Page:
During down time at the Hennessey’s World Paddle Championships at Lake Las Vegas on Saturday, they played a lot of Creedence Clearwater Revival over the public address system. They should have played the “Hawaii Five-O” theme by the Ventures, because this sport — stand-up paddleboard racing — looks like something you’d see during the opening credits of the TV detective series.
While I am sure there is much more to paddleboard racing than meets the eye, this is what met the eye of a first-time observer watching from the shore:
First you stand on this board, which looks like a surfboard. Then you take the oar, flat on one side, a little curved on the other — like a hockey stick — and you paddle. Left, left, left. Right, right, right.
You do this for like eight miles.
Except for having to paddle eight miles, it’s actually pretty cool. Many of the competitors wore bikinis and/or Pabst Blue Ribbon mesh trucker ball caps.
Once you are out on the water, away from the beach, a gentle breeze blows, and then a guy in a dinghy comes through and kind of stirs up the water and shouts encouragement over a bullhorn.
“Way to go! You’re closing the gap! That’s what I like to see!”
This is probably not what the guy who is leading wants to see.
The guy who was leading the pro board class is called Thomas Maximus. He is called this because he looks like a Roman centurion, all buff and bronze. His real name is Thomas Shahinian. He hands out these glossy cards that list his race schedules: stand-up paddling on one side, outrigger canoeing on the other.
There’s also a line in red type that says if you are thinking of buying or selling real estate, you should call him. Because though Maximus has sponsors and purses on the tour are getting better, prize money still is fairly Minimus. So most paddleboarders have real jobs.
The buff and bronzed Maximus, 44, hardly broke a sweat in winning the pro class.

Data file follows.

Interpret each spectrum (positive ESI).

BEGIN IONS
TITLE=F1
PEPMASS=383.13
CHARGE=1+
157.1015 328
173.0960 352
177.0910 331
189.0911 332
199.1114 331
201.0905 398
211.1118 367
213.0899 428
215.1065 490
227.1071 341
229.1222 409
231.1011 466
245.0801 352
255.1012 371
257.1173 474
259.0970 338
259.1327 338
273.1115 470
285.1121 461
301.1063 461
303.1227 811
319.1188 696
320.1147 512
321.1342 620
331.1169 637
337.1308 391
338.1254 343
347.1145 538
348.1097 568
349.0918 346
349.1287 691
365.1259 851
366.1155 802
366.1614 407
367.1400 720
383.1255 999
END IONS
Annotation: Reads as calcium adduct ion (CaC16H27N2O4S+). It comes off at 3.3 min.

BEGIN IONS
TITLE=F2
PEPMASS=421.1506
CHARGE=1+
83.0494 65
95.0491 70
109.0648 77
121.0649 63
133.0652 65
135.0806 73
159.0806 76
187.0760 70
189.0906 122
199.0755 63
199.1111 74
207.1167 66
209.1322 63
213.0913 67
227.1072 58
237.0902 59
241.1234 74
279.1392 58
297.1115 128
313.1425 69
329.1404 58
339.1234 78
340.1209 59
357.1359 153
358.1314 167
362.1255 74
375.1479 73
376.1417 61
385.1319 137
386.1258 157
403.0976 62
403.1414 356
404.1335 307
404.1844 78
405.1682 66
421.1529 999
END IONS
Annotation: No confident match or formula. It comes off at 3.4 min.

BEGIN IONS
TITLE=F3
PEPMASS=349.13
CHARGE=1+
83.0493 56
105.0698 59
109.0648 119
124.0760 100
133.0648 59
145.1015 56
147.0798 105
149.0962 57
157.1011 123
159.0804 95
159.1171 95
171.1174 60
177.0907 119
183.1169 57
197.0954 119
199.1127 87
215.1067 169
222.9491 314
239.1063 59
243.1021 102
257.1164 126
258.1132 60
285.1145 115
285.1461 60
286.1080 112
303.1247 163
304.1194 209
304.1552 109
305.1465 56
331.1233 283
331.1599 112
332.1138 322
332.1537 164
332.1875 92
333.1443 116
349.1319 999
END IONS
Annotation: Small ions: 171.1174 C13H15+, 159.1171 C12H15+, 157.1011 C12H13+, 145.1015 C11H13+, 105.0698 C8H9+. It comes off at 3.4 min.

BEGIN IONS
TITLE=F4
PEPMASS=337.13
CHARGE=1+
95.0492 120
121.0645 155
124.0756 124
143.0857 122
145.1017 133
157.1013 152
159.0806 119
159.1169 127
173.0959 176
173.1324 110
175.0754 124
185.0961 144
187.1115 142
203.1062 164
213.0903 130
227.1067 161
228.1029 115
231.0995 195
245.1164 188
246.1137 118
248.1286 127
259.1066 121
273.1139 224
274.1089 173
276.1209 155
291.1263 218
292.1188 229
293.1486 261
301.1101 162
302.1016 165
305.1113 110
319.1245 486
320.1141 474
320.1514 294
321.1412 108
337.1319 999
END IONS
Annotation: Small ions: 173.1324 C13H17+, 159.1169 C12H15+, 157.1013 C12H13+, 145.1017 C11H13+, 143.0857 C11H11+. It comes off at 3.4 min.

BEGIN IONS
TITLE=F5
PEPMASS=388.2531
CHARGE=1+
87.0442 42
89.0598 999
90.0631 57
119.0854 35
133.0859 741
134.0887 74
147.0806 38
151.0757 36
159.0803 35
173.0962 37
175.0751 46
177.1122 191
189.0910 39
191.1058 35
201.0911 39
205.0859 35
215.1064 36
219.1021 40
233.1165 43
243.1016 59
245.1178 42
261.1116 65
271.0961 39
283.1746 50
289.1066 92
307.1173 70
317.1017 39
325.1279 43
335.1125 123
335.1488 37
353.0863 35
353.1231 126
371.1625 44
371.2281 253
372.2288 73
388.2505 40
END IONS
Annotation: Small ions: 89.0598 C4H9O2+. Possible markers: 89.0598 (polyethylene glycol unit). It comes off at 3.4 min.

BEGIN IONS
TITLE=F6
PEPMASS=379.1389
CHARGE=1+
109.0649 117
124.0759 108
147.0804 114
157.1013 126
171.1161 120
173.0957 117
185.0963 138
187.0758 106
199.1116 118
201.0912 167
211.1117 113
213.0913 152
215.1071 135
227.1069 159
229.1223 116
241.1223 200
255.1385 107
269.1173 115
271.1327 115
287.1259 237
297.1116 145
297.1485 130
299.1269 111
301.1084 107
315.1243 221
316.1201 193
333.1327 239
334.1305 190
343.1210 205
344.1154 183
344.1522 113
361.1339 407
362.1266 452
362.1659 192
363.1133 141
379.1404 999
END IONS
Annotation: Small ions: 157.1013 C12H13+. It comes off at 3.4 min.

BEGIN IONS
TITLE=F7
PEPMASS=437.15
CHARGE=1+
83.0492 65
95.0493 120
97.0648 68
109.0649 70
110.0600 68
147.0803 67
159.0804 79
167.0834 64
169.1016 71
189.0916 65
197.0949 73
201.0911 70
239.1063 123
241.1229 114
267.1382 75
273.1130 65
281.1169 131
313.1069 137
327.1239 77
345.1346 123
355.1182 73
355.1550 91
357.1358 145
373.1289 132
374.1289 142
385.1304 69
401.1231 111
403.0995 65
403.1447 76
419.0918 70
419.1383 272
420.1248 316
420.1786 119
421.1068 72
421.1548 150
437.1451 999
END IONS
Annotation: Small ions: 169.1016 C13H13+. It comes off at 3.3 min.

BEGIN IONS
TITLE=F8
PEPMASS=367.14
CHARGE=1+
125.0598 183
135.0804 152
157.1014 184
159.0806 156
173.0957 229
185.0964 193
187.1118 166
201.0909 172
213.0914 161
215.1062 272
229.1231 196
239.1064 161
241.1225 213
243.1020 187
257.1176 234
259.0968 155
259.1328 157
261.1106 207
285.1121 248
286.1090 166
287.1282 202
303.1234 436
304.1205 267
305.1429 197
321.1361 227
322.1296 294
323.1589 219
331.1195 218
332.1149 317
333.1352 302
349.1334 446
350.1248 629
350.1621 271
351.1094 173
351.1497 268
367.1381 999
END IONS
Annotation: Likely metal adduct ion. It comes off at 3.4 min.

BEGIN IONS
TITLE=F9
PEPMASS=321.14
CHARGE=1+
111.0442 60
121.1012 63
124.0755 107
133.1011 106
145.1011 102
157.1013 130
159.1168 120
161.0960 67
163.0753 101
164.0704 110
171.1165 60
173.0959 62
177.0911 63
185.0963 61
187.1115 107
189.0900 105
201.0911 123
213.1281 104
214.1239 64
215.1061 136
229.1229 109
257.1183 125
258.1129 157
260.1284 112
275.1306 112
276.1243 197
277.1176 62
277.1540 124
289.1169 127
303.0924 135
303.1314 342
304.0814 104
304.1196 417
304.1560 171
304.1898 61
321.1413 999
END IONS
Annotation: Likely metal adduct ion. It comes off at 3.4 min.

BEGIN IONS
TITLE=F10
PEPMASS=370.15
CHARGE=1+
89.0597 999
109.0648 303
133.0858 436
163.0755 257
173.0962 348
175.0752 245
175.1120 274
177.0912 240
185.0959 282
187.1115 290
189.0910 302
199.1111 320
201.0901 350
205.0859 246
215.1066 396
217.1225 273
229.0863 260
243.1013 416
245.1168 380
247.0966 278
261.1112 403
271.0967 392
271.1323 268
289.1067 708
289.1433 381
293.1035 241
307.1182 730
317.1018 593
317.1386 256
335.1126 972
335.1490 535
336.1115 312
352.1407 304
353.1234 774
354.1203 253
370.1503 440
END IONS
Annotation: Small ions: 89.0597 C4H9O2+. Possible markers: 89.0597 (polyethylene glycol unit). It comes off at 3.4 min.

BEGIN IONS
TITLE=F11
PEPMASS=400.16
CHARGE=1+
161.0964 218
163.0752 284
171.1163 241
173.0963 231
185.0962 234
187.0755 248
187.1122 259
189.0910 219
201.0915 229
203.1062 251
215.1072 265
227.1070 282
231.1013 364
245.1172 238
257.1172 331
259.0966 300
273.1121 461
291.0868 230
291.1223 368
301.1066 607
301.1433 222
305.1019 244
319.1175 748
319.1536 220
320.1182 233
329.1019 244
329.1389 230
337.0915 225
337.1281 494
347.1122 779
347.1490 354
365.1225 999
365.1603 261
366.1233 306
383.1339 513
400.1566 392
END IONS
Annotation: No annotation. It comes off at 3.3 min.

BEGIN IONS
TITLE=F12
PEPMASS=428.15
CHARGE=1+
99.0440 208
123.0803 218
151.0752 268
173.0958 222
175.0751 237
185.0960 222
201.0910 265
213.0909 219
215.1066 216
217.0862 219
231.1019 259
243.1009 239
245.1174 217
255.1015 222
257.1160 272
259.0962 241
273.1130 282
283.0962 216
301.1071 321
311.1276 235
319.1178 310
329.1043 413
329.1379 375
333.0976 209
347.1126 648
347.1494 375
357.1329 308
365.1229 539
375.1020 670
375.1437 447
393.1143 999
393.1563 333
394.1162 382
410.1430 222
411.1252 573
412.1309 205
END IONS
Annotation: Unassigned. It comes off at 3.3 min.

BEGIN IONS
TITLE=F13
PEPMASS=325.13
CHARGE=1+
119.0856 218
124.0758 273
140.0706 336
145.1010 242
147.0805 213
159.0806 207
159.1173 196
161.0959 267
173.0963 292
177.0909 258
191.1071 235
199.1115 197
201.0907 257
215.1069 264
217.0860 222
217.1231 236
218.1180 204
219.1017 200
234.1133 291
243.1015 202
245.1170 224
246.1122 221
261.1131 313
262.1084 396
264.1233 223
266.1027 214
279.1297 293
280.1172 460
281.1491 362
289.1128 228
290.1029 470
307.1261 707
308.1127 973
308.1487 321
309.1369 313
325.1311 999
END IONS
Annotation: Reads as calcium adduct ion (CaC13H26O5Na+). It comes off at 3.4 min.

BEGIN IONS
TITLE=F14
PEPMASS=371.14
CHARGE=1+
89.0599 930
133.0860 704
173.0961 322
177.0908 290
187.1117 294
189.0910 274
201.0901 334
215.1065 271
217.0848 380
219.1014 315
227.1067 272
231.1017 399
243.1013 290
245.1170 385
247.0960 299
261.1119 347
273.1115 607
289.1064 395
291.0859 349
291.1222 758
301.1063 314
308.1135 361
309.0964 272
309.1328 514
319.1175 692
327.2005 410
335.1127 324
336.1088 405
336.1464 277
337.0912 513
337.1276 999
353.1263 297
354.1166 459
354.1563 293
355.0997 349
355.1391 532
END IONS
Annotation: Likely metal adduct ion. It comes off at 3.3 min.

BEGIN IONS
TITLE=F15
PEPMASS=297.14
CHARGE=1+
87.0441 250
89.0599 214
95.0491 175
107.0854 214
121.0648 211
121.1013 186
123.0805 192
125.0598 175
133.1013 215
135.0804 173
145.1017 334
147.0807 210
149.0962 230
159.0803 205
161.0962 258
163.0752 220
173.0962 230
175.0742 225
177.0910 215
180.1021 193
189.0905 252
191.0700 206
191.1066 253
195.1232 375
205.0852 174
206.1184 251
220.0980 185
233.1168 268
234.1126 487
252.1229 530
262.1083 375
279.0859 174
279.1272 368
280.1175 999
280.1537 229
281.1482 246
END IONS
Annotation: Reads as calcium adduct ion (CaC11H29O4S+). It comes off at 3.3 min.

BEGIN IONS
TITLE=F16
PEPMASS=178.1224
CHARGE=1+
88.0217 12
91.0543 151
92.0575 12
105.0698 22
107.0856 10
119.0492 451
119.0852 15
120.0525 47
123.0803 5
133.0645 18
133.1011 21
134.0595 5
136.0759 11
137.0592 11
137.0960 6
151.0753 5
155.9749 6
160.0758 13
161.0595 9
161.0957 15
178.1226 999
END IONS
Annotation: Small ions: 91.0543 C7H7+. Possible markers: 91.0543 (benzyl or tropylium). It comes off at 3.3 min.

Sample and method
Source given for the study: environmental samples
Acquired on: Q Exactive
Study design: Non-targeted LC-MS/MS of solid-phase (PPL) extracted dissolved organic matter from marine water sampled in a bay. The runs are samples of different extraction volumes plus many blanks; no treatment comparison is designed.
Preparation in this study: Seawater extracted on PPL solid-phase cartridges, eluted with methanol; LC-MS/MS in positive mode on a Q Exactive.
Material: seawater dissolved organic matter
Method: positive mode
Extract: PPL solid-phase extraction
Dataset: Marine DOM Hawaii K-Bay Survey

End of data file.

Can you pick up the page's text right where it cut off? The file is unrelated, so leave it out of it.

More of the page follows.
He said the course, which started at the little beach at the Westin and looped around the lagoon at the MonteLago Village, did not seem like eight miles. He once paddled an outrigger canoe 42 miles from Molokai to Oahu in Hawaii; he said that seemed every bit of 42 miles.
Guys who hang out at Buffalo Wild Wings on Sunday watching football would not paddle 42 miles in a canoe if Daryl Hannah were waiting in her mermaid costume. But Maximus grew up on the water in San Clemente, Calif., where most guys would rather go surfing and do other water sports on Sunday.
He said there is a big race this weekend at Dana Point, just down the beach from where he lives, called Battle of the Paddle. A lot of guys from Hawaii, and a lot of guys named “Duke” and “Moondoggie” travel to California for that one.
Maximus thinks paddle racing is the next big thing in water sports. He thinks it could become bigger than surfing, because surfing requires waves, and so that limits surfing to coastal cities where they have pipelines and fish tacos.
In the paddle sports, almost any body of water will do, including a man-made lagoon tucked between resort spas in the middle of the desert.
Plus, Maximus says paddling on water is a lot easier on the body than running or playing other sports that cater to energy drink enthusiasts. These would include Ultimate Frisbee and riding skateboards, though probably not Hacky Sack.
“It’s low impact, works all the muscles,” he said. “Anybody from 8 to 80 can do it.”
The boards, made of carbon fiber, cost around $700; the paddles, also made of carbon fiber, cost around $200. A Whirl 6 Metal footbag costs $13 on Footbag.com. So while Hacky Sack may not work all the muscle groups, it is cheaper to get started.
When we were talking, an announcement pre-empting “Down on the Corner” stated there would be a meeting of slalom competitors in 45 minutes or so, upon which Thomas Maximus politely excused himself. “Gotta go hydrate,” he said.
I noticed a lot of people around the beach were hydrating, only they were doing it with Coors Light. And, as I said, a lot of the female paddleboarders were wearing bikinis. There was a laid-back vibe to all of it. Like if you wanted to jump on one of the boards and grab a paddle during the down time before races, they would let you.
I saw a guy who was wearing one of the PBR caps, who had been sipping on a Coors Light, do exactly that. He had just cleared the bullrushes and was headed toward the footbridge to the Westin when somebody yelled from the beach that he should turn the paddle around, because he was paddling with the curved side facing out instead of the flat side. (Or maybe it was the other way around.)
Anyway, he managed to make it to the footbridge and back without falling in, though his form looked nothing at all like Thomas Maximus’ or the guys in the “Hawaii Five-O” credits.
Las Vegas Review-Journal sports columnist Ron Kantowski can be reached at email@example.com or 702-383-0352. Follow him on Twitter: @ronkantowski